• synonyms


[krok-uh-dil-ee-uh n]
  1. any reptile of the order Crocodylia, comprising the true crocodiles and the alligators, caimans, and gavials.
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  1. of, like, or pertaining to a crocodile.
  2. hypocritical; insincere.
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Origin of crocodilian

First recorded in 1625–35; crocodile + -ian
Dictionary.com Unabridged Based on the Random House Unabridged Dictionary, © Random House, Inc. 2018

Examples from the Web for crocodilian

Historical Examples of crocodilian

  • The tail and hindquarters, however, proclaim the crocodilian original.

    Evolution in Art

    Alfred C. Haddon

  • Perhaps it shows a modification towards the crocodilian direction.

    Dragons of the Air

    H. G. Seeley

  • The three men stood silent and tense as the two crocodilian monsters stopped before them.

  • And beside the dais was a figure between two crocodilian guards at sight of whom Randall forgot all else.

  • Honey for bait, great steel traps with crocodilian jaws, and guns there were in the outfit.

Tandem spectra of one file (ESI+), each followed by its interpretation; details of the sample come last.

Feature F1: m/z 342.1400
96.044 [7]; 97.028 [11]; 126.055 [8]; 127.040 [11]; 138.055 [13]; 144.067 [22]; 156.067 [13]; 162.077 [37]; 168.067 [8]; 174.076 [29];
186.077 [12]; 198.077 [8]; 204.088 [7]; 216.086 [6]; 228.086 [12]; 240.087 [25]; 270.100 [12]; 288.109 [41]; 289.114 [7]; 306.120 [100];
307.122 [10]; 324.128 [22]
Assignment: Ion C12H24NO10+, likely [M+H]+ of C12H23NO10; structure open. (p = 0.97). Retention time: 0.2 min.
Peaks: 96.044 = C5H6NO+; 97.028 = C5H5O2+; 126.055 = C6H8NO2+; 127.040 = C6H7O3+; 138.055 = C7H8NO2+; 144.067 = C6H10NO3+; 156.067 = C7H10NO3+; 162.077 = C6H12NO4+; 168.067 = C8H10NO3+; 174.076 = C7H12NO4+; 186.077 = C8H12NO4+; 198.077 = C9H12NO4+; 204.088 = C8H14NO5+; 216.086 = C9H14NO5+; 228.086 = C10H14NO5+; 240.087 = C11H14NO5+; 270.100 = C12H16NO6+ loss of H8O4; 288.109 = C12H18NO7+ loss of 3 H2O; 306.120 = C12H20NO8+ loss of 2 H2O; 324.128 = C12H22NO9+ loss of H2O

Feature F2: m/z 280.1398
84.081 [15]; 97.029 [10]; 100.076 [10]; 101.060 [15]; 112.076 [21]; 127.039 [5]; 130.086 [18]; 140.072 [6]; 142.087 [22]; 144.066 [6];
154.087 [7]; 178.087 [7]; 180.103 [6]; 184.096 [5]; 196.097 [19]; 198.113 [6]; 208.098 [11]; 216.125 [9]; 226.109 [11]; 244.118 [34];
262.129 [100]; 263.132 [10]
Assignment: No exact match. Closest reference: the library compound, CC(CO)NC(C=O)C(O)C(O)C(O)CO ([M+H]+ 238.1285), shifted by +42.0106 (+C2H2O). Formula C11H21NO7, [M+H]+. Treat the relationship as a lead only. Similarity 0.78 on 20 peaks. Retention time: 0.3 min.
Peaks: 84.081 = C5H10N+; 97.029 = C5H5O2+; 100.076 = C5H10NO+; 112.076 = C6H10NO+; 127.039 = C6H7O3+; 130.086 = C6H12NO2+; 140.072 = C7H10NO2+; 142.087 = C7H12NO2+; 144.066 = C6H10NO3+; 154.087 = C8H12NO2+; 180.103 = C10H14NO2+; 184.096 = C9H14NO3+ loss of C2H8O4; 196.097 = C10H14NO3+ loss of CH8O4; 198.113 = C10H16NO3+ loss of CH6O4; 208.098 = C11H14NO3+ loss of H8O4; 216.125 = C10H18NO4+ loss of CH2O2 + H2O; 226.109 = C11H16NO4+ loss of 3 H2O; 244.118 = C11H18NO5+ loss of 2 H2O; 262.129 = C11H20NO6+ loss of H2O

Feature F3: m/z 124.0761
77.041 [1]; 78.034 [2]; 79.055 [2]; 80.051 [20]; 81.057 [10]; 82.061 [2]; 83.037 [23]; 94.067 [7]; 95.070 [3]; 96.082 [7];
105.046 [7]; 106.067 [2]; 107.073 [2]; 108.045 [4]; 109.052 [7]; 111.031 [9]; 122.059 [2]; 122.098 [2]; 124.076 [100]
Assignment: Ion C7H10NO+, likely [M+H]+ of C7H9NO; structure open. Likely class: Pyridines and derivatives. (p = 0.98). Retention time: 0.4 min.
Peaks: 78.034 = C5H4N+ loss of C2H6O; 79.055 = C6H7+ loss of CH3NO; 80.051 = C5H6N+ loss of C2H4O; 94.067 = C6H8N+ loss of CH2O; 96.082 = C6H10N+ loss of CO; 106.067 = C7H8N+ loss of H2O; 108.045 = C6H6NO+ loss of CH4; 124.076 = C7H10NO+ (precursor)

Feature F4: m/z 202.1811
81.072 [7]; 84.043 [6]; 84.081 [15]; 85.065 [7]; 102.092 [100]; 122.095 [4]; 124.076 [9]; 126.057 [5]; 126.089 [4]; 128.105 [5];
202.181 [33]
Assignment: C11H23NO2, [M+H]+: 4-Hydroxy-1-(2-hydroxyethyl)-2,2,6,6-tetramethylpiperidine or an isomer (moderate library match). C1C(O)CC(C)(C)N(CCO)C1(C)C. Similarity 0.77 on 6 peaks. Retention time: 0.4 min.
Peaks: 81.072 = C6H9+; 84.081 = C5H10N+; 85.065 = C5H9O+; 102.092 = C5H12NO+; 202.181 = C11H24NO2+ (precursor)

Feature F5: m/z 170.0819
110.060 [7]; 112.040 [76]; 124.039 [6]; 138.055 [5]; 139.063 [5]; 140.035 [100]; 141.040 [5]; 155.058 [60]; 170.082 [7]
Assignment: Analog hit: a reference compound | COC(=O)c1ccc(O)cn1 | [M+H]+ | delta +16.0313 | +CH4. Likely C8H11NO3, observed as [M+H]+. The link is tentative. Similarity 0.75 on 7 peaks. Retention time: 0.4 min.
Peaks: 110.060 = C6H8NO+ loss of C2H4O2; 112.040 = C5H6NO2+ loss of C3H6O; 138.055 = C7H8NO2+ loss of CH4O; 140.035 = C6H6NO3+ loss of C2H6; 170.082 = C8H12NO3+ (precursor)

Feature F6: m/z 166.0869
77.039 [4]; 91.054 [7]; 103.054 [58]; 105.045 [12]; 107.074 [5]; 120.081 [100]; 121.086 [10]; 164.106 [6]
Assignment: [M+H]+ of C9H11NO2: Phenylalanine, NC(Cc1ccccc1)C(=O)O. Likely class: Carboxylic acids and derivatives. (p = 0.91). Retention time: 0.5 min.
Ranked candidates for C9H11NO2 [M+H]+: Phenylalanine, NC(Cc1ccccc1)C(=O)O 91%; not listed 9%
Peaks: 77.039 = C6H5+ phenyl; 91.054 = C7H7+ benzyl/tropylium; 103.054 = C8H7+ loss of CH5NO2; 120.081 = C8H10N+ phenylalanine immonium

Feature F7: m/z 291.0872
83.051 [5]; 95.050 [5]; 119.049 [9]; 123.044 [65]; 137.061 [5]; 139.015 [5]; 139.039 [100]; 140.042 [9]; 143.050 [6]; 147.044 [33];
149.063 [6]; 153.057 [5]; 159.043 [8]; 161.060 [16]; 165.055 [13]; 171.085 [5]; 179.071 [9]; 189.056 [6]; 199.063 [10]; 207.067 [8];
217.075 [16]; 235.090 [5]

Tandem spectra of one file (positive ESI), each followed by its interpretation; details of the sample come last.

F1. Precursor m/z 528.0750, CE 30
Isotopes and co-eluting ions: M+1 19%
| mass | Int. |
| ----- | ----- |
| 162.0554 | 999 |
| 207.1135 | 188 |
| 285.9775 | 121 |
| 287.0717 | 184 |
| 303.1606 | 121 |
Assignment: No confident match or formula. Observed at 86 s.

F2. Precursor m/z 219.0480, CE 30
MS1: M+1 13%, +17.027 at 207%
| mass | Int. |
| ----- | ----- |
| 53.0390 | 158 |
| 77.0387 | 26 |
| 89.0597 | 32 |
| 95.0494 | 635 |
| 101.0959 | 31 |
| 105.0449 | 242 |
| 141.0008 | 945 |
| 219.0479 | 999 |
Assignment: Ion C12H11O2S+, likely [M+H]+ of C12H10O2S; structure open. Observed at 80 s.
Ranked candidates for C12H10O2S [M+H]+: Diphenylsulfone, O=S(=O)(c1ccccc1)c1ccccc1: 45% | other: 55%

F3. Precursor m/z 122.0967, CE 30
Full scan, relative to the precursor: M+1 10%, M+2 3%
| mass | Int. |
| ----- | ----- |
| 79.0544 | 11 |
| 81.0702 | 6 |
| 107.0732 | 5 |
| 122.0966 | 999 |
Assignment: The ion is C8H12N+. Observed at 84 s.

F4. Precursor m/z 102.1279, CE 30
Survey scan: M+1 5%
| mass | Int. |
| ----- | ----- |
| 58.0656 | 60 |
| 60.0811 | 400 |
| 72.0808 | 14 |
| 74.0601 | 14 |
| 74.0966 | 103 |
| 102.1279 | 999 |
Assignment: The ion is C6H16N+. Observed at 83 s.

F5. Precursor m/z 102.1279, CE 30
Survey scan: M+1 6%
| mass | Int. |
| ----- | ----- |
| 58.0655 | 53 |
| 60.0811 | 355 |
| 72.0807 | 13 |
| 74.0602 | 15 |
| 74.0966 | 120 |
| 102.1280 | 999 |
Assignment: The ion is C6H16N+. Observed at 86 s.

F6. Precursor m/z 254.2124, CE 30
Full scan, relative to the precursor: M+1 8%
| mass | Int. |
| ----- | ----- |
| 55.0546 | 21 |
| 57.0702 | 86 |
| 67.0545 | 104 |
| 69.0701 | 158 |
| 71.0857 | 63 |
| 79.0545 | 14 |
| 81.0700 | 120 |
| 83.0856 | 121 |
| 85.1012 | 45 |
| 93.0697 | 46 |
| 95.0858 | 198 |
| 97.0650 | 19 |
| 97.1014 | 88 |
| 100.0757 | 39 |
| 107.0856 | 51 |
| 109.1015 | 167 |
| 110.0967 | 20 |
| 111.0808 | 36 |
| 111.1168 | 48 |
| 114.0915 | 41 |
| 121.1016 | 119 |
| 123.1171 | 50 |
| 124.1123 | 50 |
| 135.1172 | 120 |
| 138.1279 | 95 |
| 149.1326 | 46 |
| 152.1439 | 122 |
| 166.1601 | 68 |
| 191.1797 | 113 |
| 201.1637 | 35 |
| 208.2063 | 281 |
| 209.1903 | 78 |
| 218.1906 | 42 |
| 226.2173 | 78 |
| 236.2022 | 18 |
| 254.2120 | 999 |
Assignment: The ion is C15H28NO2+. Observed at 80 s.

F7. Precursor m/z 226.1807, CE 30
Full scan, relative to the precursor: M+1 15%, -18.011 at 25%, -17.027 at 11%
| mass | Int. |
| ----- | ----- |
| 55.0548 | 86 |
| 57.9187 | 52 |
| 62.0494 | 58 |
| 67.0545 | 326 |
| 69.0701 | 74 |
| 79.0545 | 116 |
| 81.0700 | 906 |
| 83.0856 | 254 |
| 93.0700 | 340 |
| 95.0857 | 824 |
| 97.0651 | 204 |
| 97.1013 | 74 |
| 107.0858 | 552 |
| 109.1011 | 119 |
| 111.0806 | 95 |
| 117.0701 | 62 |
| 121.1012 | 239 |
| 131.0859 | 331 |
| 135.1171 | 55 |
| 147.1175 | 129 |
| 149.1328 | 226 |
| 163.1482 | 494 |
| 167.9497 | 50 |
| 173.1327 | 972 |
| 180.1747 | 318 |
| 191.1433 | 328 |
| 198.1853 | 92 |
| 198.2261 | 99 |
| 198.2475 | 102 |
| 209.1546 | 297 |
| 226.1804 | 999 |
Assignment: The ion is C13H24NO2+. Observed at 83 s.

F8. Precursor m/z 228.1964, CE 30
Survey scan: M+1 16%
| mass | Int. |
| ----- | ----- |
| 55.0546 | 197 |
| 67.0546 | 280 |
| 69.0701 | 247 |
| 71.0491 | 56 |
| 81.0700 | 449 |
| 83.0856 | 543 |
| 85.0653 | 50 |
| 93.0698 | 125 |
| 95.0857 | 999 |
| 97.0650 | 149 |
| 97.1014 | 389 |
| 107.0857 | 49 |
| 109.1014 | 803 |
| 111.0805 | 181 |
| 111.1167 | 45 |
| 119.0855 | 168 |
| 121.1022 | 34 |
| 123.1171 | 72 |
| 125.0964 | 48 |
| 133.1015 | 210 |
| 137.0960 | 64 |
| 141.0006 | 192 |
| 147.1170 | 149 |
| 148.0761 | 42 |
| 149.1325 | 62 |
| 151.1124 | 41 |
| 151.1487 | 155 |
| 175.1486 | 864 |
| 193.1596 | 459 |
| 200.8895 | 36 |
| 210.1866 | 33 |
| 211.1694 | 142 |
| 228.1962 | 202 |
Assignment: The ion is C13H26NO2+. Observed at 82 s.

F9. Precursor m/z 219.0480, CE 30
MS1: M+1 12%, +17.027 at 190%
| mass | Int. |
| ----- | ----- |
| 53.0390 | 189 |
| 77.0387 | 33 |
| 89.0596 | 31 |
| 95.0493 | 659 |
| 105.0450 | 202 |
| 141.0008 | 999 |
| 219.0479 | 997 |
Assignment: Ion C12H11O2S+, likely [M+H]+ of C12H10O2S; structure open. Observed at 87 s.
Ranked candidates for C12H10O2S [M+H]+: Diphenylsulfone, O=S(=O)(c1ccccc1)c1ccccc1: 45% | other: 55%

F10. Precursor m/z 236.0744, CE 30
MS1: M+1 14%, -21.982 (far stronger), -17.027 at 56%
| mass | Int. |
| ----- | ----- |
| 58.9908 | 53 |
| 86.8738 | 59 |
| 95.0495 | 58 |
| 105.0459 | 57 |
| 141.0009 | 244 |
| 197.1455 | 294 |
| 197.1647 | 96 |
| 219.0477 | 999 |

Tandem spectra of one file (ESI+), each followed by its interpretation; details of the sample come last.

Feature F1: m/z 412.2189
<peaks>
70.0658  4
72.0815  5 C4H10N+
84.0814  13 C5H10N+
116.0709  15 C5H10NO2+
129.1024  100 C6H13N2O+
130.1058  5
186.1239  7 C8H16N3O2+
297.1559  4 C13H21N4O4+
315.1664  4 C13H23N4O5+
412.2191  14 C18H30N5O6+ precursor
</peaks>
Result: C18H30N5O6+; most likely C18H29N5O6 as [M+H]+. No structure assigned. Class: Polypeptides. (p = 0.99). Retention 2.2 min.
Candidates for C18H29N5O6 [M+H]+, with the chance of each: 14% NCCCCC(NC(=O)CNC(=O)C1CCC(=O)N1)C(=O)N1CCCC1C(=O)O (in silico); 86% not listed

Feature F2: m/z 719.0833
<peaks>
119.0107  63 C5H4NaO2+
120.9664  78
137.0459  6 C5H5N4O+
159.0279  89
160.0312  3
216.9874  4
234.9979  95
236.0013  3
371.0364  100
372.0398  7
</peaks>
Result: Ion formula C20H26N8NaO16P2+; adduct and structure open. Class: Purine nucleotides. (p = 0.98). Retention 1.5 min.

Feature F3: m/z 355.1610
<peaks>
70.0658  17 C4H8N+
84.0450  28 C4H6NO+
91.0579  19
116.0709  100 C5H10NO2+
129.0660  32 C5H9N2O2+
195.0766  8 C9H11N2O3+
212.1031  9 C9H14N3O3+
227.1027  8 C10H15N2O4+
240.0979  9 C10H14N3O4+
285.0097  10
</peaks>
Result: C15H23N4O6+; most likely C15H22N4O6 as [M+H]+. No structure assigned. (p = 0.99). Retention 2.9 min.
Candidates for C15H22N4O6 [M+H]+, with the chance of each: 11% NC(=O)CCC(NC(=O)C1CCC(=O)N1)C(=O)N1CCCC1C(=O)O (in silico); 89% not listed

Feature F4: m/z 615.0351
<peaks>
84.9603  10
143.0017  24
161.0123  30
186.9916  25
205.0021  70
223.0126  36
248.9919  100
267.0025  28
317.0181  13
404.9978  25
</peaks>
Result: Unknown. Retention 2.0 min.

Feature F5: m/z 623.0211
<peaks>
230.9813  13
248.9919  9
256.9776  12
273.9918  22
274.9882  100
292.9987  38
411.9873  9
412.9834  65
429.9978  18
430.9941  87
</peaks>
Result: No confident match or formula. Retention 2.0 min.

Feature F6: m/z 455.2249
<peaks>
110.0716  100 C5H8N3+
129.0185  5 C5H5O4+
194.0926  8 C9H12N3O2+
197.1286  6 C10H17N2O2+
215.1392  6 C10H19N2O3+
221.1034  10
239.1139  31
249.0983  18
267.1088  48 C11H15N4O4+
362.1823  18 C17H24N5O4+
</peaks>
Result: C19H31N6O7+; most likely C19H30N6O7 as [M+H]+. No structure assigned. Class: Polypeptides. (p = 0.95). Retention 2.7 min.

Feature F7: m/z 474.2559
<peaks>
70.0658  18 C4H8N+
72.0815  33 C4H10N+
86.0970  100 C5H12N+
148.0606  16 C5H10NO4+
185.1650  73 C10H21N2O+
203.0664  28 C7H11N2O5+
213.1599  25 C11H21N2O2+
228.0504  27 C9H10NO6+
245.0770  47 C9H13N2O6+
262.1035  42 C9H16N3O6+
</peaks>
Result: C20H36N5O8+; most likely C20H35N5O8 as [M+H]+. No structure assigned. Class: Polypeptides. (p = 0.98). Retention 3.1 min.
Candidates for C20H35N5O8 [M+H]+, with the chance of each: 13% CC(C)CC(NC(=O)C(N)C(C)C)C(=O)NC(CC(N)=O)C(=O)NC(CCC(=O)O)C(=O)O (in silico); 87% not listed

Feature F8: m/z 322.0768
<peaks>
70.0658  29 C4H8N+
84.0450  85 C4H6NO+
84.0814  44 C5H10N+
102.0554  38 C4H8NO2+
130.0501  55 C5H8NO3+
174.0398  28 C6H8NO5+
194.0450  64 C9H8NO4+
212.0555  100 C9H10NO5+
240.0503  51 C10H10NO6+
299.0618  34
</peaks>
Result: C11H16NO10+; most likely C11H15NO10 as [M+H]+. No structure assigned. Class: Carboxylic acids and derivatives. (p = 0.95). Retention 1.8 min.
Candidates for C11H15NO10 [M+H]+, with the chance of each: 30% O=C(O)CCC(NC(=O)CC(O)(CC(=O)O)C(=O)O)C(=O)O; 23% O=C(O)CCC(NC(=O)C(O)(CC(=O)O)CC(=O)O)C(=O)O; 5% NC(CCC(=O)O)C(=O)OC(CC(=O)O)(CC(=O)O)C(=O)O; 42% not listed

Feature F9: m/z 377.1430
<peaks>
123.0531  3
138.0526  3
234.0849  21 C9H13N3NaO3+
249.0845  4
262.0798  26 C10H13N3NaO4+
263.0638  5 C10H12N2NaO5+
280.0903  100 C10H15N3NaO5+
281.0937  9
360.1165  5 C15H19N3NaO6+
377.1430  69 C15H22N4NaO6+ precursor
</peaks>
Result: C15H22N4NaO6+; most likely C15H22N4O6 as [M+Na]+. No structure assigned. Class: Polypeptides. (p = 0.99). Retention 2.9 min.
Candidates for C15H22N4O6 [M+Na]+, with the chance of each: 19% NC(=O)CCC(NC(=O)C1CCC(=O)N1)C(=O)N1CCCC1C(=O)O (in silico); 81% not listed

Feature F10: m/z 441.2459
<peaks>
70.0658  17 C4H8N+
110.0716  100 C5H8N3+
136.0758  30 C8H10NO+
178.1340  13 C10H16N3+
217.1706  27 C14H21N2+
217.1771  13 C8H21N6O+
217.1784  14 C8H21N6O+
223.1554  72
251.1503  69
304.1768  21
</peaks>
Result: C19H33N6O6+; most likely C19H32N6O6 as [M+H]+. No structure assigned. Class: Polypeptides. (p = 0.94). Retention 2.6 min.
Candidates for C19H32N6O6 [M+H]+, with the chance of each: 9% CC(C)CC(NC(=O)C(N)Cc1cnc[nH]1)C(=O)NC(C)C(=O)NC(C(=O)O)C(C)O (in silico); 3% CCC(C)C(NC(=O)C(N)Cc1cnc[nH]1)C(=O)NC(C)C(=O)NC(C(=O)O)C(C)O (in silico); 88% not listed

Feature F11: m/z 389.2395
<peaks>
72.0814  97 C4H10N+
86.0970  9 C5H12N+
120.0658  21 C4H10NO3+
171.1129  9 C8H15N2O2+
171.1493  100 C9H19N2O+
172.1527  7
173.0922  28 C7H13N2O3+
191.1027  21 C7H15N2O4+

Monarch, The Big Bear of Tallac

    Ernest Thompson Seton

British Dictionary definitions for crocodilian


  1. any large predatory reptile of the order Crocodilia, which includes the crocodiles, alligators, and caymans. They live in or near water and have a long broad snout, powerful jaws, a four-chambered heart, and socketed teeth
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  1. of, relating to, or belonging to the Crocodilia
  2. of, relating to, or resembling a crocodile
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Collins English Dictionary - Complete & Unabridged 2012 Digital Edition © William Collins Sons & Co. Ltd. 1979, 1986 © HarperCollins Publishers 1998, 2000, 2003, 2005, 2006, 2007, 2009, 2012

crocodilian in Science


  1. Any of various semiaquatic reptiles of the order Crocodilia, including the alligators, crocodiles, caimans, and gavials. Crocodilians are squat, massive, and lizardlike, with long, powerful jaws, long, heavy tails, short legs, and thick, plated skin. Like dinosaurs, crocodilians are archosaurs, and their closest modern relatives are the birds.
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The American Heritage® Science Dictionary Copyright © 2011. Published by Houghton Mifflin Harcourt Publishing Company. All rights reserved.